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Democracy Itself Is In Grave Danger« Thread Started on Jun 2

Daily newsbrief journal for June 2004, also see for a global 100-page perpetual brief and follow twitter @usdemocrats

Democracy Itself Is In Grave Danger« Thread Started on Jun 2

Postby admin » Thu Jan 26, 2012 8:02 am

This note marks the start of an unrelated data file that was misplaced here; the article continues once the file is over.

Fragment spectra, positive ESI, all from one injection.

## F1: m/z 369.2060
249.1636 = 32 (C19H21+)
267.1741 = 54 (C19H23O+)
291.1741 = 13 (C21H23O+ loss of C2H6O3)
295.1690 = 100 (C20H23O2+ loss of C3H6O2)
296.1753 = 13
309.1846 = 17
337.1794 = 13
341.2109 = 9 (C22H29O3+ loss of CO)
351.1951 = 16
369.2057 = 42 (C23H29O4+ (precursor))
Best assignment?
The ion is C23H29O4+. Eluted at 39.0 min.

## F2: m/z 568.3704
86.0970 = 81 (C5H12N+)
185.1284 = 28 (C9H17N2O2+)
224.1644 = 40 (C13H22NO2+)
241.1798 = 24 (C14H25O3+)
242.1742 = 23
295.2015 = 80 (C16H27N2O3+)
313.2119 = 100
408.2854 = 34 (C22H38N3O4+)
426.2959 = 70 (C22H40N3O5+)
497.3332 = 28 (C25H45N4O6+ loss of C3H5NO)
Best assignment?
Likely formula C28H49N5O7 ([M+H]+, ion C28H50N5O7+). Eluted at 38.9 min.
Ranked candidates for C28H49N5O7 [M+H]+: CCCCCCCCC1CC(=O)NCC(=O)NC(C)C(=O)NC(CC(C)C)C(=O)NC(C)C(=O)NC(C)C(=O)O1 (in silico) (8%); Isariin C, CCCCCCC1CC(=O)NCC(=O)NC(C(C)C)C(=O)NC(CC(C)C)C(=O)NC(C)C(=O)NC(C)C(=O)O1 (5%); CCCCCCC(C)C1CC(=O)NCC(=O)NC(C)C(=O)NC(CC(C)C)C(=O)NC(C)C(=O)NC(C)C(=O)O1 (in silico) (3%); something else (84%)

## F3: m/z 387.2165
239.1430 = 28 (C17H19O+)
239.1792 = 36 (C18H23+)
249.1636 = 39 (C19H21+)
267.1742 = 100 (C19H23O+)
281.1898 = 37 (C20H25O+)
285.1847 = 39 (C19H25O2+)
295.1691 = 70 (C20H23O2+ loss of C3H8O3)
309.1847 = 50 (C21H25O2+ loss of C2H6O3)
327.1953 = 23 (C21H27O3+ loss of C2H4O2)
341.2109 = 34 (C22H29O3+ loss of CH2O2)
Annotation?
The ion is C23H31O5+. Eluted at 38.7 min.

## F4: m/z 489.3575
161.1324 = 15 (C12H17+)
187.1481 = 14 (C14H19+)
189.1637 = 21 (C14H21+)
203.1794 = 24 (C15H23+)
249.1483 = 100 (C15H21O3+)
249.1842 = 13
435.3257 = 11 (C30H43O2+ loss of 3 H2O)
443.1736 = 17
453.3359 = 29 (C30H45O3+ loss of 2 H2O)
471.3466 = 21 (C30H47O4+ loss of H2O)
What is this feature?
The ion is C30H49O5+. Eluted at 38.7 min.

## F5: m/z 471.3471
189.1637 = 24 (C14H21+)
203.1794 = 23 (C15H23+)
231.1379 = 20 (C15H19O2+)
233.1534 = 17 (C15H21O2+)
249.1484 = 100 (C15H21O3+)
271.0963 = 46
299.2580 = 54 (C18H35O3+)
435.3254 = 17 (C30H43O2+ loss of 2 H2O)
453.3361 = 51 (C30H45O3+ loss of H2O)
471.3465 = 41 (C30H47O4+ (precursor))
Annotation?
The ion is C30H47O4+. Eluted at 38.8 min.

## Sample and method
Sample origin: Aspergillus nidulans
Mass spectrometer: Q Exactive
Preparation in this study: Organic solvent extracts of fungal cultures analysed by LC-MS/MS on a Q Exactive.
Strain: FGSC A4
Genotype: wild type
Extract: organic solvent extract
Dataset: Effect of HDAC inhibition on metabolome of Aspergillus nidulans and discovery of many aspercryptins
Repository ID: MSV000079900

Democracy Itself Is In Grave Danger« Thread Started on Jun 25, 2004, 1:37am »--------------------------------------------------------------------------------Democracy Itself Is In Grave Danger-----------------------------------by Al GoreAmerican Constitution SocietyGeorgetown University Law CenterRemarks as preparedWhen we Americans first began, our biggest danger was clearly in view: weknew from the bitter experience with King George III that the most seriousthreat to democracy is usually the accumulation of too much power in thehands of an executive, whether he be a king or a president. Our ingrainedAmerican distrust of concentrated power has very little to do with thecharacter or persona of the individual who wields that power. It is thepower itself that must be constrained, checked, dispersed and carefullybalanced, in order to ensure the survival of freedom. In addition, ourfounders taught us that public fear is the most dangerous enemy ofdemocracy because under the right circumstances it can trigger thetemptation of those who govern themselves to surrender that power tosomeone who promises strength and offers safety, security and freedom fromfear.It is an extraordinary blessing to live in a nation so carefully designedto protect individual liberty and safeguard self-governance and freecommunication. But if George Washington could see the current state of hisgeneration's handiwork and assess the quality of our generation'sstewardship at the beginning of this 21st century, what do you suppose hewould think about the proposition that our current president claims theunilateral right to arrest and imprison American citizens indefinitelywithout giving them the right to see a lawyer or inform their families oftheir whereabouts, and without the necessity of even charging them withany crime. All that is necessary, according to our new president is thathe -- the president -- label any citizen an "unlawful enemy combatant,"and that will be sufficient to justify taking away that citizen's liberty-- even for the rest of his life, if the president so chooses. And thereis no appeal.What would Thomas Jefferson think of the curious and discredited argumentfrom our Justice Department that the president may authorize what plainlyamounts to the torture of prisoners -- and that any law or treaty whichattempts to constrain his treatment of prisoners in time of war is itselfa violation of the constitution our founders put together.What would Benjamin Franklin think of President Bush's assertion that hehas the inherent power -- even without a declaration of war by theCongress -- to launch an invasion of any nation on Earth, at any time hechooses, for any reason he wishes, even if that nation poses no imminentthreat to the United States.How long would it take James Madison to dispose of our current president'srecent claim, in Department of Justice legal opinions, that he is nolonger subject to the rule of law so long as he is acting in his role ascommander in chief.I think it is safe to say that our founders would be genuinely concernedabout these recent developments in American democracy and that they wouldfeel that we are now facing a clear and present danger that has thepotential to threaten the future of the American experiment.Shouldn't we be equally concerned? And shouldn't we ask ourselves how wehave come to this point?Even though we are now attuned to orange alerts and the potential forterrorist attacks, our founders would almost certainly caution us that thebiggest threat to the future of the America we love is still the endemicchallenge that democracies have always faced whenever they have appearedin history -- a challenge rooted in the inherent difficulty ofself-governance and the vulnerability to fear that is part of humannature. Again, specifically, the biggest threat to America is that weAmericans will acquiesce in the slow and steady accumulation of too muchpower in the hands of one person.Having painstakingly created the intricate design of America, our foundersknew intimately both its strengths and weaknesses, and during theirdebates they not only identified the accumulation of power in the hands ofthe executive as the long-term threat which they considered to be the mostserious, but they also worried aloud about one specific scenario in whichthis threat might become particularly potent -- that is, when wartransformed America's president into our commander in chief, they worriedthat his suddenly increased power might somehow spill over its normalconstitutional boundaries and upset the delicate checks and balances theydeemed so crucial to the maintenance of liberty.That is precisely why they took extra care to parse the war powers in theConstitution, assigning the conduct of war and command of the troops tothe president, but retaining for the Congress the crucial power ofdeciding whether or not, and when, our nation might decide to go war.Indeed, this limitation on the power of the executive to make war was seenas crucially important. James Madison wrote in a letter to ThomasJefferson, "The Constitution supposes, what the history of all governmentsdemonstrates, that the Executive is the branch of power most interested inwar, and most prone to it. It has accordingly with studied care, vestedthe question of war in the legislature." Link to Post - Back to Top botAdministratormember is offline Joined: Nov 2004Posts: 4,324Re: Democracy Itself Is In Grave Danger« Reply #1 on Jun 25, 2004, 1:37am »--------------------------------------------------------------------------------In more recent decades, the emergence of new weapons that virtuallyeliminate the period of time between the decision to go to war and thewaging of war have naturally led to a reconsideration of the exact natureof the executive's war-making power. But the practicalities of modernwarfare which necessarily increase the war powers of the president at theexpense of Congress do not render moot the concerns our founders had solong ago that the making of war by the president -- when added to hisother powers -- carries with it the potential for unbalancing the carefuldesign of our Constitution, and in the process, threatening our liberty.They were greatly influenced -- far more than we can imagine -- by acareful reading of the history and human dramas surrounding thedemocracies of ancient Greece and the Roman republic. They knew, forexample, that democracy disappeared in Rome when Caesar crossed theRubicon in violation of the Senate's long prohibition against a returninggeneral entering the city while still in command of military forces.Though the Senate lingered in form and was humored for decades, whenCaesar impoliticly combined his military commander role with his chiefexecutive role, the Senate -- and with it the Republic -- withered away.And then for all intents and purposes, the great dream of democracydisappeared from the face of the Earth for 17 centuries, until its rebirthin our land.Symbolically, President Bush has been attempting to conflate his commanderin chief role and his head of government role to maximize the power peopleare eager to give those who promise to defend them against active threats.But as he does so, we are witnessing some serious erosion of the checksand balances that have always maintained a healthy democracy in America.In Justice Jackson's famous concurring opinion in the Youngstown Steelcase in the 1950s, the single most important Supreme Court case on thesubject of what powers are inherent to the commander in chief in a time ofwar, he wrote, "The example of such unlimited executive power that musthave most impressed the forefathers was the prerogative exercised byGeorge III, and the description of its evils in the declaration ofindependence leads me to doubt that they created their new Executive intheir image ... and if we seek instruction from our own times, we canmatch it only from the Executive governments we disparagingly describe astotalitarian."I am convinced that our founders would counsel us today that the greatestchallenge facing our republic is not terrorism but how we react toterrorism, and not war, but how we manage our fears and achieve securitywithout losing our freedom. I am also convinced that they would warn usthat democracy itself is in grave danger if we allow any president to usehis role as commander in chief to rupture the careful balance between theexecutive, the legislative and the judicial branches of government. Ourcurrent president has gone to war and has come back into "the city" anddeclared that our nation is now in a permanent state of war, which he saysjustifies his reinterpretation of the Constitution in ways that increasehis personal power at the expense of Congress, the courts, and everyindividual citizen.We must surrender some of our traditional American freedoms, he tells us,so that he may have sufficient power to protect us against those who woulddo us harm. Public fear remains at an unusually high level almost threeyears after we were attacked on Sept. 11, 2001. In response to thosedevastating attacks, the president properly assumed his role as commanderin chief and directed a military invasion of the land in which ourattackers built their training camps, were harbored and planned theirassault. But just as the tide of battle was shifting decisively in ourfavor, the commander in chief made a controversial decision to divert amajor portion of our army to invade another country that, according to thebest evidence compiled in a new, exhaustive, bipartisan study, posed noimminent threat to us and had nothing to do with the attack against us.As the main body of our troops were redeployed for the new invasion, thosewho organized the attacks against us escaped and many of them are still atlarge. Indeed, their overall numbers seem to have grown considerablybecause our invasion of the country that did not pose any imminent threatto us was perceived in their part of the world as a gross injustice, andthe way in which we have conducted that war further fueled a sense of rageagainst the United States in those lands and, according to severalstudies, has stimulated a wave of new recruits for the terrorist groupthat attacked us and still wishes us harm.A little over a year ago, when we launched the war against this secondcountry, Iraq, President Bush repeatedly gave our people the clearimpression that Iraq was an ally and partner to the terrorist group thatattacked us, al-Qaida, and not only provided a geographic base for thembut was also close to providing them weapons of mass destruction,including nuclear bombs. But now the extensive independent investigationby the bipartisan commission formed to study the 9/11 attacks has justreported that there was no meaningful relationship between Iraq andal-Qaida of any kind. And, of course, over the course of this past year wehad previously found out that there were no weapons of mass destruction inIraq. So now, the president and the vice president are arguing with thiscommission, and they are insisting that the commission is wrong and theyare right, and that there actually was a working cooperation between Iraqand al-Qaida.The problem for the president is that he doesn't have any credibleevidence to support his claim, and yet, in spite of that, he persists inmaking that claim vigorously. So I would like to pause for a moment toaddress the curious question of why President Bush continues to make thisclaim that most people know is wrong. And I think it's particularlyimportant because it is closely connected to the questions ofconstitutional power with which I began this speech, and will profoundlyaffect how that power is distributed among our three branches ofgovernment.To begin with, our founders wouldn't be the least bit surprised at whatthe modern public opinion polls all tell us about why it's so importantparticularly for President Bush to keep the American people fromdiscovering that what he told them about the linkage between Iraq andal-Qaida isn't true. Among these Americans who still believe there is alinkage, there remains very strong support for the president's decision toinvade Iraq. But among those who accept the commission's detailed findingthat there is no connection, support for the war in Iraq dries up prettyquickly.And that's understandable, because if Iraq had nothing to do with theattack or the organization that attacked us, then that means the presidenttook us to war when he didn't have to. Almost 900 of our soldiers havebeen killed, and almost 5,000 have been wounded.Thus, for all these reasons, President Bush and Vice President Cheney havedecided to fight to the rhetorical death over whether or not there's ameaningful connection between Iraq and al-Qaida. They think that if theylose that argument and people see the truth, then they'll not only losesupport for the controversial decision to go to war, but also lose some ofthe new power they've picked up from the Congress and the courts, and faceharsh political consequences at the hands of the American people. As aresult, President Bush is now intentionally misleading the American peopleby continuing to aggressively and brazenly assert a linkage betweenal-Qaida and Saddam Hussein.If he is not lying, if they genuinely believe that, that makes them unfitin battle with al-Qaida. If they believe these flimsy scraps, then whowould want them in charge? Are they too dishonest or too gullible? Takeyour pick.Link to Post - Back to Top botAdministratormember is offline Joined: Nov 2004Posts: 4,324Re: Democracy Itself Is In Grave Danger« Reply #2 on Jun 25, 2004, 1:38am »--------------------------------------------------------------------------------But the truth is gradually emerging in spite of the president's determineddissembling. Listen, for example, to this editorial from the FinancialTimes: "There was nothing intrinsically absurd about the WMD fears, orignoble about the opposition to Saddam's tyranny -- however lateWashington developed this. The purported link between Baghdad andal-Qaida, by contrast, was never believed by anyone who knows Iraq and theregion. It was and is nonsense."Of course the first rationale presented for the war was to destroy Iraq'sweapons of mass destruction, which turned out not to exist. Then therationale was to liberate Iraqis and the Middle East from tyranny, but ourtroops were not greeted with the promised flowers and are now viewed as anoccupying force by 92 percent of Iraqis, while only 2 percent see them asliberators.But right from the start, beginning very soon after the attacks of 9/11,President Bush made a decision to start mentioning Osama bin Laden andSaddam Hussein in the same breath in a cynical mantra designed to fusethem together as one in the public's mind. He repeatedly used this devicein a highly disciplined manner to create a false impression in the mindsof the American people that Saddam Hussein was responsible for 9/11.Usually he was pretty tricky in his exact wording. Indeed, Bush'sconsistent and careful artifice is itself evidence that he knew full wellthat he was telling an artful and important lie -- visiblycircumnavigating the truth over and over again as if he had practiced howto avoid encountering the truth. But as I will document in a few moments,he and Vice President Cheney also sometimes departed from their trickywording and resorted to statements were clearly outright falsehoods. Inany case, by the time he was done, public opinion polls showed that fully70 percent of the American people had gotten the message he wanted them toget, and had been convinced that Saddam Hussein was responsible for the9/11 attacks.The myth that Iraq and al-Qaida were working together was no accident --the president and vice president deliberately ignored warnings before thewar from international intelligence services, the CIA, and their ownPentagon that the claim was false. Europe's top terrorism investigatorsaid in 2002, "We have found no evidence of links between Iraq andal-Qaida. If there were such links, we would have found them. But we havefound no serious connections whatsoever." A classified October 2002 CIAreport given to the White House directly undercut the Iraq-al-Qaida claim.Top officials in the Pentagon told reporters in 2002 that the rhetoricbeing used by President Bush and Vice President Cheney was "anexaggeration."And at least some honest voices within the president's own party admittedas such. Sen. Chuck Hagel, a decorated war hero who sits on the ForeignRelations Committee, said point blank, "Saddam is not in league withal-Qaida ... I have not seen any intelligence that would lead me toconnect Saddam Hussein with al-Qaida."But those voices did not stop the deliberate campaign to mislead America.Over the course of a year, the president and vice president used carefullycrafted language to scare Americans into believing there was an imminentthreat from an Iraq-armed al-Qaida.In the fall of 2002, the President told the country "You can't distinguishbetween al-Qaida and Saddam" and that the "true threat facing our countryis an al-Qaida-type network trained and armed by Saddam." At the sametime, Vice President Cheney was repeating his claim that "there isoverwhelming evidence there was a connection between al-Qaida and theIraqi government."By the Spring, Secretary of State Powell was in front of the UnitedNations claiming a "sinister nexus between Iraq and the al-Qaida terroristnetwork."But after the invasion, no ties were found. In June of 2003, the UnitedNations Security Council's al-Qaida monitoring agency told reporters hisextensive investigation had found no evidence linking the Iraqi regime toal-Qaida. By August, three former Bush administration national securityand intelligence officials admitted that the evidence used to make theIraq-al-Qaida claim was "tenuous, exaggerated and often at odds with theconclusion of key intelligence agencies." And earlier this year,Knight-Ridder newspapers reported "Senior U.S. officials now say therenever was any evidence" of a connection.So when the bipartisan 9/11 commission issued its report finding "nocredible evidence" of an Iraq-al-Qaida connection, it should not havecaught the White House off guard. Yet instead of the candor Americans needand deserve from their leaders, there have been more denials and moreinsistence without evidence. Vice President Cheney insisted even this weekthat "there clearly was a relationship" and that there is "overwhelmingevidence." Even more shocking, Cheney offered this disgraceful question:"Was Iraq involved with al-Qaida in the attack on 9/11? We don't know." Hethen claimed that he "probably" had more information than the commission,but has so far refused to provide anything to the commission other thanmore insults.The President was even more brazen. He dismissed all questions about hisstatements by saying "The reason I keep insisting that there was arelationship between Iraq and Saddam and al-Qaida, because there was arelationship between Iraq and al-Qaida." He provided no evidence.Friends of the administration tried mightily to rehabilitate theircherished but shattered linkage. John Lehman, one of the Republicans onthe commission, offered what sounded like new evidence that a Saddamhenchman had attended an al-Qaida meeting. But within hours, thecommissions files yielded definitive evidence that it was another man witha similar name -- ironically capturing the near-miss quality of Bush'sentire symbolic argument.They have such an overwhelming political interest in sustaining the beliefin the minds of the American people that Hussein was in partnership withbin Laden that they dare not admit the truth lest they look like completefools for launching our country into a reckless, discretionary war againsta nation that posed no immediate threat to us whatsoever. But the damagethey have done to our country is not limited to misallocation of militaryeconomic political resources. Whenever a chief executive spends prodigiousamounts of energy convincing people of lies, he damages the fabric ofdemocracy, and the belief in the fundamental integrity of ourself-government.Link to Post - Back to Top botAdministratormember is offline Joined: Nov 2004Posts: 4,324Re: Democracy Itself Is In Grave Danger« Reply #3 on Jun 25, 2004, 1:38am »--------------------------------------------------------------------------------That creates a need for control over the flood of bad news, bad policiesand bad decisions also explains their striking attempts to control newscoverage.To take the most recent example, Vice President Cheney was clearly readyto do battle with the news media when he went on CNBC earlier this week toattack news coverage of the 9/11 commission's conclusion that Iraq did notwork with al-Qaida. He lashed out at the New York Times for having thenerve to print a headline saying the 9/11 commission "finds no Qaeda-IraqTie" -- a clear statement of the obvious -- and said there is no"fundamental split here now between what the president said and what thecommission said." He tried to deny that he had personally been responsiblefor helping to create the false impression of linkage between al-Qaida andIraq.Ironically, his interview ended up being fodder for "The Daily Show WithJon Stewart." Stewart played Cheney's outright denial that he had eversaid that representatives of al-Qaida and Iraqi intelligence met inPrague. Then Stewart froze Cheney's image and played the exact video clipin which Cheney had indeed directly claimed linkage between the two,catching him on videotape in a lie. At that point Stewart said, addressinghimself to Cheney's frozen image on the television screen, "It's my dutyto inform you that your pants are on fire."Dan Rather says that post-9/11 patriotism has stifled journalists fromasking government officials "the toughest of the tough questions." Ratherwent so far as to compare administration efforts to intimidate the pressto "necklacing" in apartheid South Africa, while acknowledging it as "anobscene comparison." "The fear is that you will be necklaced here (in theU.S.), you will have a flaming tire of lack of patriotism put around yourneck," Rather explained. It was CBS, remember, that withheld the AbuGhraib photographs from the American people for two weeks at the requestof the Bush administration.Donald Rumsfeld has said that criticism of the administration's policy"makes it complicated and more difficult" to fight the war. CNN'sChristiane Amanpour said on CNBC last September, "I think the press wasmuzzled and I think the press self-muzzled. I'm sorry to say but certainlytelevision, and perhaps to a certain extent my station, was intimidated bythe Administration."The administration works closely with a network of "rapid response"digital Brown Shirts who work to pressure reporters and their editors for"undermining support for our troops." Paul Krugman, the New York Timescolumnist, was one of the first journalists to regularly expose thepresident's consistent distortions of the facts. Krugman writes, "Let'snot overlook the role of intimidation. After 9/11, if you were thinking ofsaying anything negative of the President ... you had to expect right-wingpundits and publications to do all they could to ruin your reputation.Bush and Cheney are spreading purposeful confusion while punishingreporters who stand in the way. It is understandably difficult forreporters and journalistic institutions to resist this pressure, which, inthe case of individual journalists, threatens their livelihoods, and inthe case of the broadcasters can lead to other forms of economicretribution. But resist they must, because without a press able to report"without fear or favor" our democracy will disappear.Recently, the media has engaged in some healthy self-criticism of the wayit allowed the White House to mislead the public into war under falsepretenses. We are dependent on the media, especially the broadcast media,to never let this happen again. We must help them resist this pressure foreveryone's sake, or we risk other wrong-headed decisions based upon falseand misleading impressions.We are left with an unprecedented, high-intensity conflict every singleday between the ideological illusions upon which this administration'spolicies have been based and the reality of the world in which theAmerican people live their lives.When you boil it all down to precisely what went wrong with the Bush Iraqpolicy, it is actually fairly simple: he adopted an ideologically drivenview of Iraq that was tragically at odds with reality. Everything that hasgone wrong is in one way or another the result of a spectacular andviolent clash between the bundle of misconceptions that he gulliblyconsumed and the all-too-painful reality that our troops and contractorsand diplomats and taxpayers have encountered. Of course, there have beenseveral other collisions between President Bush's ideology and America'sreality. To take the most prominent example, the transformation of a $5trillion surplus into a $4 trillion deficit is in its own way just asspectacular a miscalculation as the Iraq war.But there has been no more bizarre or troubling manifestation of howseriously off track this President's policies have taken America than thetwo profound shocks to our nation's conscience during the last month.First came the extremely disturbing pictures that document strange formsof physical and sexual abuse -- and even torture and murder -- by some ofour soldiers against people they captured as prisoners in Iraq. And then,the second shock came just last week, with strange and perverted legalmemoranda from inside the administration, which actually sought to justifytorture and to somehow provide a legal rationale for bizarre and sadisticactivities conducted in the name of the American people, which, accordingto any reasonable person, would be recognized as war crimes. In makingtheir analysis, the administration lawyers concluded that the President,whenever he is acting in his role as commander in chief, is above andimmune from the "rule of law." At least we don't have to guess what ourfounders would have to say about this bizarre and un-American theory.By the middle of this week, the uproar caused by the disclosure of thislegal analysis had forced the administration to claim they were throwingthe memo out and it was, "irrelevant and overbroad." But no one in theadministration has said that the reasoning was wrong. And in fact, a DOJspokesman says they stand by the tortured definition of torture. Inaddition the broad analysis regarding the commander-in-chief powers hasnot been disavowed. And the view of the memo -- that it was withincommander-in-chief's power to order any interrogation techniques necessaryto extract information -- most certainly contributed to the atmospherethat led to the atrocities committed against the Iraqis at Abu Ghraib. Wealso know that President Bush rewarded the principle author of this legalmonstrosity with a seat on the U.S. Court of Appeals. President Bush,meanwhile, continues to place the blame for the horrific consequences ofhis morally obtuse policies on the young privates and corporals andsergeants who may well be culpable as individuals for their actions, butwho were certainly not responsible for the policies which set up the BushGulag and led to America's strategic catastrophe in Iraq.I call on the administration to disclose all its interrogation policies,including those used by the military in Iraq and Afghanistan and thoseemployed by the CIA at its secret detention centers outside the U.S., aswell as all the analyses related to the adoption of those policies.Link to Post - Back to Top botAdministratormember is offline Joined: Nov 2004Posts: 4,324Re: Democracy Itself Is In Grave Danger« Reply #4 on Jun 25, 2004, 1:39am »--------------------------------------------------------------------------------The Bush administration's objective of establishing U.S. domination overany potential adversary led to the hubristic, tragic miscalculation of theIraq war, a painful adventure marked by one disaster after another basedon one mistaken assumption after another. But the people who paid theprice have been the U.S. soldiers trapped over there and the Iraqis inprison. The top-heavy focus on dominance as a goal for the U.S. role inthe world is exactly paralleled in their aspiration for the role of thepresident to be completely dominant in the constitutional system. Ourfounders understood even better than Lord Acton the inner meaning of hisaphorism that power corrupts and absolutely power corrupts absolutely. Thegoal of dominance necessitates a focus on power. Ironically, all of theirdidactic messages about how democracies don't invade other nations fell ontheir own deaf ears. The pursuit of dominance in foreign and strategicpolicy led the bush administration to ignore the United nations, doserious damage to our alliances in the world, violate international lawand risk the hatred of the rest of the world. The seductive exercise ofunilateral power has led this president to interpret his powers under theconstitution in a way that would have been the worst nightmare of ourframers.And the kind of unilateral power he imagines is fool's gold in any case.Just as its pursuit in Mesopotamia has led to tragic consequences for oursoldiers, the Iraqi people, our alliances, everything we think isimportant, in the same way the pursuit of a new interpretation of thepresidency that weakens the Congress, courts and civil society is not goodfor either the presidency or the rest of the nation.If the Congress becomes an enfeebled enabler to the executive, and thecourts become known for political calculations in their decisions, thenthe country suffers. The kinds of unnatural, undemocratic activities inwhich this administration has engaged, in order to aggrandize power, haveincluded censorship of scientific reports, manipulation of budgetarystatistics, silencing dissent, and ignoring intelligence. Although therehave been other efforts by other presidents to encroach on the legitimateprerogatives of Congress and courts, there has never been this kind ofsystematic abuse of the truth and institutionalization of dishonesty as aroutine part of the policy process.Two hundred and twenty years ago, John Adams wrote, in describing one ofAmerica's most basic founding principles, "The executive shall neverexercise the legislative and judicial powers, or either of them ... to theend it may be a government of laws and not of men."The last time we had a president who had the idea that he was above thelaw was when Richard Nixon told an interviewer, "When the president doesit, that means that it is not illegal ... If the president, for example,approves something, approves an action because of national security, or,in this case, because of a threat to internal peace and order, ofsignificant order, then the president's decision in this instance is onethat enables those who carry it out to carry it out without violating thelaw."Fortunately for our country, Nixon was forced to resign as presidentbefore he could implement his outlandish interpretation of theConstitution, but not before his defiance of the Congress and the courtscreated a serious constitutional crisis.The two top Justice Department officials under President Nixon, ElliotRichardson and William Ruckelshaus, turned out to be men of greatintegrity, and even though they were loyal Republicans, they were moreloyal to the Constitution and resigned on principle rather than implementwhat they saw as abuses of power by Nixon. Then Congress, also on abipartisan basis, bravely resisted Nixon's abuse of power and launchedimpeachment proceedings.In some ways, our current president is actually claiming significantlymore extra-constitutional power, vis-à-vis Congress and the courts, thanNixon did. For example, Nixon never claimed that he could imprisonAmerican citizens indefinitely without charging them with a crime andwithout letting them see a lawyer or notify their families. And this time,the attorney general, John Ashcroft, is hardly the kind of man who wouldresign on principle to impede an abuse of power. In fact, whenever thereis an opportunity to abuse power in this administration, Ashcroft seems tobe leading the charge. And it is Ashcroft who picked the staff lawyers atJustice responsible for the embarrassing memos justifying and enablingtorture.Moreover, in sharp contrast to the courageous 93rd Congress that saved thecountry from Richard Nixon's sinister abuses, the current Congress hasvirtually abdicated its constitutional role to serve as an independent andcoequal branch of government.Instead, this Republican-led Congress is content, for the most part, totake orders from the president on what they vote for and what they don'tvote for. The Republican leaders of the House and Senate have even startedblocking Democrats from attending conference committee meetings, wherelegislation takes its final form, and instead, they let the president'sstaff come to the meetings and write key parts of the laws for them. (Cometo think of it, the decline and lack of independence shown by thisCongress would shock our founders more than anything else, because theybelieved that the power of the Congress was the most important check andbalance against the unhealthy exercise of too much power by the Executivebranch.)Link to Post - Back to Top botAdministratormember is offline Joined: Nov 2004Posts: 4,324Re: Democracy Itself Is In Grave Danger« Reply #5 on Jun 25, 2004, 1:39am »--------------------------------------------------------------------------------This administration has not been content just to reduce the Congress tosubservience. It has also engaged in unprecedented secrecy, denying theAmerican people access to crucial information with which they might holdgovernment officials accountable for their actions, and a systematiceffort to manipulate and intimidate the media into presenting a morefavorable image of the administration to the American people.Listen to what U.S. News and World Report has to say about their secrecy:"The Bush administration has quietly but efficiently dropped a shroud ofsecrecy across many critical operations of the federal government --cloaking its own affairs from scrutiny and removing from the public domainimportant information on health, safety, and environmental matters."Here are just a few examples, and for each one, you have to ask, what arethey hiding, and why are they hiding it?More than 6,000 documents have been removed by the Bush administrationfrom governmental Web sites. To cite only one example, a document on theEPA Web site giving citizens crucial information on how to identifychemical hazards to their families. Some have speculated that theprinciple threat to the Bush administration is a threat by the chemicalhazards if the information remains available to American citizens.To head off complaints from our nation's governors over how much theyreceive under federal programs, the Bush administration simply stoppedprinting the primary state budget report.To muddy the clear consensus of the scientific community on globalwarming, the White House directed major changes and deletions to an EPAreport that were so egregious that the agency said it was too embarrassedto use the language.They've kept hidden from view Cheney's ultra-secret energy task force.They have fought a pitched battle in the courts for more than three yearsto continue denying the American people the ability to know which specialinterests and lobbyists advised with Vice President Cheney on the designof the new laws.And when mass layoffs became too embarrassing they simply stoppedpublishing the regular layoff report that economists and others have beenreceiving for decades. For this administration, the truth hurts, when thetruth is available to the American people. They find bliss in theignorance of the people. What are they hiding, and why are they hiding it?In the end, for this administration, it is all about power. This lie aboutthe invented connection between al-Qaida and Iraq was and is the key tojustifying the current ongoing constitutional power grab by the president.So long as their big flamboyant lie remains an established fact in thepublic's mind, President Bush will be seen as justified in taking forhimself the power to make war on his whim. He will be seen as justified inacting to selectively suspend civil liberties -- again on his personaldiscretion -- and he will continue to intimidate the press and therebydistort the political reality experienced by the American people duringhis bid for re-election.War is lawful violence, but even in its midst we acknowledge the need forrules. We know that in our wars there have been descents from thesestandards, often the result of spontaneous anger arising out of thepassion of battle. But we have never before, to my knowledge, had asituation in which the framework for this kind of violence has beencreated by the president, nor have we had a situation where these thingswere mandated by directives signed by the secretary of defense, as it isalleged, and supported by the national security advisor.Always before, we could look to the chief executive as the point fromwhich redress would come and law be upheld. That was one of the greatprides of our country: humane leadership, faithful to the law. What wehave now, however, is the result of decisions taken by a president and anadministration for whom the best law is NO law, so long as law threatensto constrain their political will. And where the constraints of law cannotbe prevented or eliminated, then they maneuver it to be weakened byevasion, by delay, by hair-splitting, by obstruction, and by failure toenforce on the part of those sworn to uphold the law.In these circumstances, we need investigation of the facts under oath, andin the face of penalties for evasion and perjury. We need investigation byan aroused Congress whose bipartisan members know they stand before thejudgment of history. We cannot depend upon a debased Department of Justicegiven over to the hands of zealots. "Congressional oversight" and "specialprosecution" are words that should hang in the air. If our honor as anation is to be restored, it is not by allowing the mighty to shieldthemselves by bringing the law to bear against their pawns: it is bybringing the law to bear against the mighty themselves. Our dignity andhonor as a nation never came from our perfection as a society or as apeople: it came from the belief that in the end, this was a country whichwould pursue justice as the compass pursues the pole: that although wemight deviate, we would return and find our path. This is what we must nowdo.